UK envoy hails Rwanda on aid use

Benedict Llewellyn-Jones bid farewell to President Paul Kagame in Kigali

Benedict Llewellyn-Jones bid farewell to President Paul Kagame in Kigali


The outgoing British High Commissioner to Rwanda, Benedict Llewellyn-Jones, has said that Rwanda is one of the countries that has showed accountability and appropriate usage of aid from the UK government.

Ambassador Llewellyn-Jones made the remarks after bidding farewell to President Paul Kagame on January 8, marking the end of his official duties in the country.

HE has been serving as the United Kingdom’s High Commissioner to Rwanda for the last three years

The outgoing envoy said that his government has supported Rwanda and results are evident through improved school attendance, reduced maternal mortality rates and that the growth has been possible because of proper aid usage.

The UK, through the Department for International Development (DfID), is one of Rwanda’s largest bilateral development partners especially in education, social protection and financial sectors. The UK government also supports the country’s second Economic Development and Poverty Reduction Strategy (EDPRSII).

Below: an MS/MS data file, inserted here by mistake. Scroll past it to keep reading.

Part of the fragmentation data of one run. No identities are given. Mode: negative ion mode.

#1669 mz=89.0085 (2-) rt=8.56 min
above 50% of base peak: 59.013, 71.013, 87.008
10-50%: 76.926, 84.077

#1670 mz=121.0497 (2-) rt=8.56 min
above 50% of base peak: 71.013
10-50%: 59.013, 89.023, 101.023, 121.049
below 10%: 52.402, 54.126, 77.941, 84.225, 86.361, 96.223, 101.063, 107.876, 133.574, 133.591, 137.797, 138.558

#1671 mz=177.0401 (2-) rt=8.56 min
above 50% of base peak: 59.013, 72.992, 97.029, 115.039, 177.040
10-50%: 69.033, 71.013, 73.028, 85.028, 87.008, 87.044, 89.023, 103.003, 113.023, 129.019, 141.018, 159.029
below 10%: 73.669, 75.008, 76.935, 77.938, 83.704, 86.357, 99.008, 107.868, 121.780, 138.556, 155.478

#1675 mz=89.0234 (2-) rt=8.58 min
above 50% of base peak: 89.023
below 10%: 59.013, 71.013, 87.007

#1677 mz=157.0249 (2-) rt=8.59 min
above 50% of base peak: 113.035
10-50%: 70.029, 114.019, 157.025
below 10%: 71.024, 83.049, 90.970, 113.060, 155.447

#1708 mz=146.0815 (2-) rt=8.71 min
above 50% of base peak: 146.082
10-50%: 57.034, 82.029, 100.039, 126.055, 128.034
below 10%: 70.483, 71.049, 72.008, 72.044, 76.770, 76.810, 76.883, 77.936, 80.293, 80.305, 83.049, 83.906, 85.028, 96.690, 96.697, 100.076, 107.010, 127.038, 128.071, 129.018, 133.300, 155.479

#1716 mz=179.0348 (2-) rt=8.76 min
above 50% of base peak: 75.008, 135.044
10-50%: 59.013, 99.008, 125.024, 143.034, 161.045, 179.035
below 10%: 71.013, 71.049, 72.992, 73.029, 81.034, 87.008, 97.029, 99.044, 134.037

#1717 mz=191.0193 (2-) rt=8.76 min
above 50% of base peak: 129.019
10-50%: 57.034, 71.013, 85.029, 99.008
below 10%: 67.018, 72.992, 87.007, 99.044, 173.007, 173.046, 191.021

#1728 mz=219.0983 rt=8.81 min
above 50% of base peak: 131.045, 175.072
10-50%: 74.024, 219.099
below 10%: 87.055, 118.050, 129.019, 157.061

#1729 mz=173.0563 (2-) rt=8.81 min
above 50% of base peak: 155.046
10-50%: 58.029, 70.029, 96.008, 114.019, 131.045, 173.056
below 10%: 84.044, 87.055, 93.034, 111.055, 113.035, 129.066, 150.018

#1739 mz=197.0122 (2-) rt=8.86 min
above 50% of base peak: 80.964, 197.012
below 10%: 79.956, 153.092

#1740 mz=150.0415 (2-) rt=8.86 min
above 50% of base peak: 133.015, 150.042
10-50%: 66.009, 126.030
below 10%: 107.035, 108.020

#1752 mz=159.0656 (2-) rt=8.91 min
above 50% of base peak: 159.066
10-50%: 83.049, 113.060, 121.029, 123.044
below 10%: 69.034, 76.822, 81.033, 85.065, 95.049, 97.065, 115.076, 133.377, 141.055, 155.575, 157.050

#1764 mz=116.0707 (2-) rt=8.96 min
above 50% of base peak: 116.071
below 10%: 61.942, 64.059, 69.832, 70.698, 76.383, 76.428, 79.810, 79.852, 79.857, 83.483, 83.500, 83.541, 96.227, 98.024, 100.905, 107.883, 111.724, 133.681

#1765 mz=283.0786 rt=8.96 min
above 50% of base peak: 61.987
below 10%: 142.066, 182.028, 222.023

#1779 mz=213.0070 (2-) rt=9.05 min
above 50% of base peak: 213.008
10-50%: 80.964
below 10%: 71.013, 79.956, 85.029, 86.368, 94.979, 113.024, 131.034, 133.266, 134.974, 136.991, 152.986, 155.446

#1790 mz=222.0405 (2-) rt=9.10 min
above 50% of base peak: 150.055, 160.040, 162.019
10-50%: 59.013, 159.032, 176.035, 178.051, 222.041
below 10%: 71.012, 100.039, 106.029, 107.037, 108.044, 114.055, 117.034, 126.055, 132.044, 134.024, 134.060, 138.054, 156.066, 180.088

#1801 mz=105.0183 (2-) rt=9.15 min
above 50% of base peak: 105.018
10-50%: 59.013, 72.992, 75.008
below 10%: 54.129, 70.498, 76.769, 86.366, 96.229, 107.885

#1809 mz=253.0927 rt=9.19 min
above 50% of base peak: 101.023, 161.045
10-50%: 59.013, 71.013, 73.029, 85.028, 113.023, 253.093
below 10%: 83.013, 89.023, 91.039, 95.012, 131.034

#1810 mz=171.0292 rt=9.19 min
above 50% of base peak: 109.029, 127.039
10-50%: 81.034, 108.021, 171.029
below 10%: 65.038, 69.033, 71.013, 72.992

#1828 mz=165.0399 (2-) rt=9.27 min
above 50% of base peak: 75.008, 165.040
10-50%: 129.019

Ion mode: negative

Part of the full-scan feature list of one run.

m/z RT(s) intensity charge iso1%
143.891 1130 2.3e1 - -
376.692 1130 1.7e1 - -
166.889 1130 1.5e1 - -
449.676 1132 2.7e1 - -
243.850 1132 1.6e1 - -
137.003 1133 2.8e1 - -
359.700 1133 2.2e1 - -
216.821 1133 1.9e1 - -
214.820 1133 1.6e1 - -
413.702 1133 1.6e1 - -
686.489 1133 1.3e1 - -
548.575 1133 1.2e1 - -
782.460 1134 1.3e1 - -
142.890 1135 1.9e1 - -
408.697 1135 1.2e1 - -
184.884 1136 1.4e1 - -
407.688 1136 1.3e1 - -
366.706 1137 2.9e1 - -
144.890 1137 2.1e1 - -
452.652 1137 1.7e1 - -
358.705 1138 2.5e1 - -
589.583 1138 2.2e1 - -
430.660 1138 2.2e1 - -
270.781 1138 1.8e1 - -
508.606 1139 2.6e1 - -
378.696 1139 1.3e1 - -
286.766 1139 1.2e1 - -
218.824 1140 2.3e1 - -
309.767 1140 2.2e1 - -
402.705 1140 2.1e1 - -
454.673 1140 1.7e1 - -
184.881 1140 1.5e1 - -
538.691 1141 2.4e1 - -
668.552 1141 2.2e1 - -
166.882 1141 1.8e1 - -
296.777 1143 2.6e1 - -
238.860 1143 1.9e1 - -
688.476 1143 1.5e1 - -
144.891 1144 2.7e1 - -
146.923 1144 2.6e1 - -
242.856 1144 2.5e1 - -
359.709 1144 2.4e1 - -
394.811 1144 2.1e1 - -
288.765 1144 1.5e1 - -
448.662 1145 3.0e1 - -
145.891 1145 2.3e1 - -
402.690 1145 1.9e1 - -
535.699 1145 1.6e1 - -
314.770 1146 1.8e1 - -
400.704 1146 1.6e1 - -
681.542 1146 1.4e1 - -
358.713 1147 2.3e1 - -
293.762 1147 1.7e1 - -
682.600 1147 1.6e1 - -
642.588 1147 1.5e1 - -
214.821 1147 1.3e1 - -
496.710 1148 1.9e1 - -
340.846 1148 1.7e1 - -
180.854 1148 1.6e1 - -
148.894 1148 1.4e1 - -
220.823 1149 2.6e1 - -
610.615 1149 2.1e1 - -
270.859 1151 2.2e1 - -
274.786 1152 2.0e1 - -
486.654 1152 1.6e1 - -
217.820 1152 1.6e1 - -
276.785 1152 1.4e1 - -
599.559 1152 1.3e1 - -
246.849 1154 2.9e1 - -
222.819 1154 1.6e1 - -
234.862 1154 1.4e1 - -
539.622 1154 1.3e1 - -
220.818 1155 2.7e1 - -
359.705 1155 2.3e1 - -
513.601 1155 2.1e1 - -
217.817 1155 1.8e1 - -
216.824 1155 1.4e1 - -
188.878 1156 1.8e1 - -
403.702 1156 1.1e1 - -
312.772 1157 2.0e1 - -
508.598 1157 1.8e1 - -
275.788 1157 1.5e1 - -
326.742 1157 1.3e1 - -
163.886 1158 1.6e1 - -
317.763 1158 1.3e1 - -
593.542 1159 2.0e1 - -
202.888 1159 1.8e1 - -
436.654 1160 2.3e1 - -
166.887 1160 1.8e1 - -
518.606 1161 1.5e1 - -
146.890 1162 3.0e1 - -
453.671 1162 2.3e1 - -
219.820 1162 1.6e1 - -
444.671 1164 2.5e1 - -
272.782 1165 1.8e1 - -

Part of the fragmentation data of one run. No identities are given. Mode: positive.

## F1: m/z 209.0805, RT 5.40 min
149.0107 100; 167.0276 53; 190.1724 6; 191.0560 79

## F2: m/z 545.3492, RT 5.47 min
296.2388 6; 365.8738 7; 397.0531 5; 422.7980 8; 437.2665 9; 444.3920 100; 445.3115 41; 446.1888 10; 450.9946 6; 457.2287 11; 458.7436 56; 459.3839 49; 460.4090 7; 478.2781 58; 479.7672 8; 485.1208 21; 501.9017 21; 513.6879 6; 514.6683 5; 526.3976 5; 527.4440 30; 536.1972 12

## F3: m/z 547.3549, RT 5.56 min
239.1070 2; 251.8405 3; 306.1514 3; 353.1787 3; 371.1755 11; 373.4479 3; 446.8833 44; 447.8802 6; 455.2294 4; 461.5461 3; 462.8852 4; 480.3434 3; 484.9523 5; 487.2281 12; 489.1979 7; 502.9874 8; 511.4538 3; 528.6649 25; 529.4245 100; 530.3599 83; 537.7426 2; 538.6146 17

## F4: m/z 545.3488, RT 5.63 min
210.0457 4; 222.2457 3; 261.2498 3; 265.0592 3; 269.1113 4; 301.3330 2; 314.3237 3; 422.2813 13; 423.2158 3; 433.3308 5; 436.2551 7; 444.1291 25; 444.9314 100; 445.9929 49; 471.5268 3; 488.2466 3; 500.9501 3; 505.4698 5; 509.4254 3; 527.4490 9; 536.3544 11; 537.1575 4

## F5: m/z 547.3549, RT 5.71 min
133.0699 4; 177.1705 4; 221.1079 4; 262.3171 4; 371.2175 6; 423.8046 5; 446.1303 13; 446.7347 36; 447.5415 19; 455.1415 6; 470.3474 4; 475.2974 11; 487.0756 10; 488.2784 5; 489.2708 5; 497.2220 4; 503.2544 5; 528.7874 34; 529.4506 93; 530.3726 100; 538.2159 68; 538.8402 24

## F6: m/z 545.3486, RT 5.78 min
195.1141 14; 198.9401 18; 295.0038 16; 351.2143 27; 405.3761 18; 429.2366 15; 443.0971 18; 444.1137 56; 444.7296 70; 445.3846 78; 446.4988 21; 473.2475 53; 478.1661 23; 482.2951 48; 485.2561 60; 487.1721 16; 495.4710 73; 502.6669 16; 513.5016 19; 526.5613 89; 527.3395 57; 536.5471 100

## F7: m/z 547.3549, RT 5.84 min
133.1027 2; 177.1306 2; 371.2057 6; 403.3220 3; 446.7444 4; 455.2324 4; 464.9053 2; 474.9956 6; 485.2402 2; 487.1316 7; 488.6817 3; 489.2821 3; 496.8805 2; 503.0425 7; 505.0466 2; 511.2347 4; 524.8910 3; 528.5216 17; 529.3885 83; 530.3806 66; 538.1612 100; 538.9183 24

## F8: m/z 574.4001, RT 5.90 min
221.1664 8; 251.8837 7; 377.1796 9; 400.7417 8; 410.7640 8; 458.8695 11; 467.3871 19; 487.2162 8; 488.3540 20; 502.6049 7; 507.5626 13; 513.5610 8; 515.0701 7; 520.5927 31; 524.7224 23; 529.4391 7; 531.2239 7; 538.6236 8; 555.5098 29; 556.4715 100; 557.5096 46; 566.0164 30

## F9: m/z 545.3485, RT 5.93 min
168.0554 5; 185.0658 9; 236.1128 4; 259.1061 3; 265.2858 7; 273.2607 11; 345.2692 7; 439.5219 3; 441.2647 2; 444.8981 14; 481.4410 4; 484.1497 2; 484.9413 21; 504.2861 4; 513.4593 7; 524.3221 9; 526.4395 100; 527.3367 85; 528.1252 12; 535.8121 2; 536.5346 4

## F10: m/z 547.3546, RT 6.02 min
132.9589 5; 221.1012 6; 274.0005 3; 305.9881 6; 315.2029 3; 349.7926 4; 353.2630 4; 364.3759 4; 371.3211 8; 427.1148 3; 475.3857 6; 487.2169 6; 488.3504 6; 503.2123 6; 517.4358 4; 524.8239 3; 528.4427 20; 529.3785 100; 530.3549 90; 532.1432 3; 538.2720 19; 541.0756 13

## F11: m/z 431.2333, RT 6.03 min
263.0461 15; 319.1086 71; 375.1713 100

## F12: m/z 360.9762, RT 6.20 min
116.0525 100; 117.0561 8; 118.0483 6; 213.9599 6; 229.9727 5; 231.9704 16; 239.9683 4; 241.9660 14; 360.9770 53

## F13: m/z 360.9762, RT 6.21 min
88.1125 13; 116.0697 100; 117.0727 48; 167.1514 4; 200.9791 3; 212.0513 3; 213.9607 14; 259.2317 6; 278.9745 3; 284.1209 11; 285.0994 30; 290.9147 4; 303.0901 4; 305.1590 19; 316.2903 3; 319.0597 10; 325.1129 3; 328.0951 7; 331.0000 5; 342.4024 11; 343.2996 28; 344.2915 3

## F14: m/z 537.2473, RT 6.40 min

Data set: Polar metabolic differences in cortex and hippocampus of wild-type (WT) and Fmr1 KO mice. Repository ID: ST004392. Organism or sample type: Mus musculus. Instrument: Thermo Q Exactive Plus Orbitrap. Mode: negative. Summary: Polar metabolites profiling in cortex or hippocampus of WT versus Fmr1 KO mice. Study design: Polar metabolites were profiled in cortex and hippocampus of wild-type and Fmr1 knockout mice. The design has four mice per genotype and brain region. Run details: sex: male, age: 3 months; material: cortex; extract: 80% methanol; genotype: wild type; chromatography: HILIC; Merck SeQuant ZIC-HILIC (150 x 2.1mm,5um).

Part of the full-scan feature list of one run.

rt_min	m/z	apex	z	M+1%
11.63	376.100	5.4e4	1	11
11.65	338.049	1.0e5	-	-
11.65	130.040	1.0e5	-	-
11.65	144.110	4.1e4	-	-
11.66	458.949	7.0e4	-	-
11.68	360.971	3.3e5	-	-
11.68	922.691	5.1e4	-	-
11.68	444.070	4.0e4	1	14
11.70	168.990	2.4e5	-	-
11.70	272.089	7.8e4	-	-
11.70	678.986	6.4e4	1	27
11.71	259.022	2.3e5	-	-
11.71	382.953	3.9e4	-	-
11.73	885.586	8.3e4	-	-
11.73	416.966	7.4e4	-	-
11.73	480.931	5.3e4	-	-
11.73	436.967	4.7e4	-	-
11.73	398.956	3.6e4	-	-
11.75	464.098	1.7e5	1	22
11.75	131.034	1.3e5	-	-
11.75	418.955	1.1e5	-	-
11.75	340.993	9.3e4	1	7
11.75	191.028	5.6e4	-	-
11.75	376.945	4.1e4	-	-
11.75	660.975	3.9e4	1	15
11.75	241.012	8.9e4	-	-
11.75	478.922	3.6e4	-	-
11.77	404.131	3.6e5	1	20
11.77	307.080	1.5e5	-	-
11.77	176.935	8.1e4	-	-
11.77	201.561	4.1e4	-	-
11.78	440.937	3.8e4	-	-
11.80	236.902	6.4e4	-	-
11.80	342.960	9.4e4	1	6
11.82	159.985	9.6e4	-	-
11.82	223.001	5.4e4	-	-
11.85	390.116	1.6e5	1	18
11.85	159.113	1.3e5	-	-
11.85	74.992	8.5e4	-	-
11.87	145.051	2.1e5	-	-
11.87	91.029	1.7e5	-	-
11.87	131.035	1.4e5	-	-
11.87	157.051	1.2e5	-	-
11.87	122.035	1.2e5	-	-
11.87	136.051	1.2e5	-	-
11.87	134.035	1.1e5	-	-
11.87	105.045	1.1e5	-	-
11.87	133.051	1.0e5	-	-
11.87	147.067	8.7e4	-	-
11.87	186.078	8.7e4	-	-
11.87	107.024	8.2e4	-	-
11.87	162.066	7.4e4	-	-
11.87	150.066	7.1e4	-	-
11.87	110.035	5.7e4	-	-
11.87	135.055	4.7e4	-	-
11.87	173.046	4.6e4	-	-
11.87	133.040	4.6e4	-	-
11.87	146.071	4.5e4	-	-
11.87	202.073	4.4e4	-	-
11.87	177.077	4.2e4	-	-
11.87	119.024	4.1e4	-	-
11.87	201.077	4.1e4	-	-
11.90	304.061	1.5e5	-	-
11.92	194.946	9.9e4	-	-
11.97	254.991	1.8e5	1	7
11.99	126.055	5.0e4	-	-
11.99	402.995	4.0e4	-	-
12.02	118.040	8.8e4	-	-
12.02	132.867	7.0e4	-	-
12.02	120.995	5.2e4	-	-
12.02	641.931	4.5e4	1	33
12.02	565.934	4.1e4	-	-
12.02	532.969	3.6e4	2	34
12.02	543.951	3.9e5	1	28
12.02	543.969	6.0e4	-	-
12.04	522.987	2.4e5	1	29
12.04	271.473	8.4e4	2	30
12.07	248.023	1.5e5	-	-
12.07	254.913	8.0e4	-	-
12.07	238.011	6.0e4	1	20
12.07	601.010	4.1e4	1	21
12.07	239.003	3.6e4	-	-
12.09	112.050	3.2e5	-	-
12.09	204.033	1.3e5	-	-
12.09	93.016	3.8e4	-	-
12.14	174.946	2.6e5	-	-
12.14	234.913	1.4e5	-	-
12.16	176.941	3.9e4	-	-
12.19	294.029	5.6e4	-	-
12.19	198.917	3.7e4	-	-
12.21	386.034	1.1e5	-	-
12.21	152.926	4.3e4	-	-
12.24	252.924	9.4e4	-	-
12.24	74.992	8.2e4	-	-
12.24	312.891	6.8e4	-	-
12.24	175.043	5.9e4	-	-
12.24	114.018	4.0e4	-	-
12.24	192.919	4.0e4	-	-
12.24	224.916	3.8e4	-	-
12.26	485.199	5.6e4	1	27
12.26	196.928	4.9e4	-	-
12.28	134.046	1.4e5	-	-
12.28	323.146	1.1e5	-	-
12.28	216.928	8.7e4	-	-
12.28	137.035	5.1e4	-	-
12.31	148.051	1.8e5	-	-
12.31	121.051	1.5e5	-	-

During Llewellyn-Jones’s term Rwanda also experienced financial difficulties after various countries cut aid to Rwanda and the UK decided in November 2012 not to release £21 million of general budget support to the Rwandan government

However the UK government last year revisited its decision and channeled more aid support to Rwanda, with a £10 million budget support to Rwanda, which it promised to increase in future.

Llewellyn-Jones says that his experience in Rwanda was good and he enjoyed engaging with Rwandans in various developmental activities and getting to know about the country.

Llewellyn-Jones will this month be replaced by his colleague William Gelling who has been serving as Private Secretary to the UK Foreign Secretary in London.

Gelling says that he is looking forward to building on the growing links between the two countries to further our shared economic, political, and security interests.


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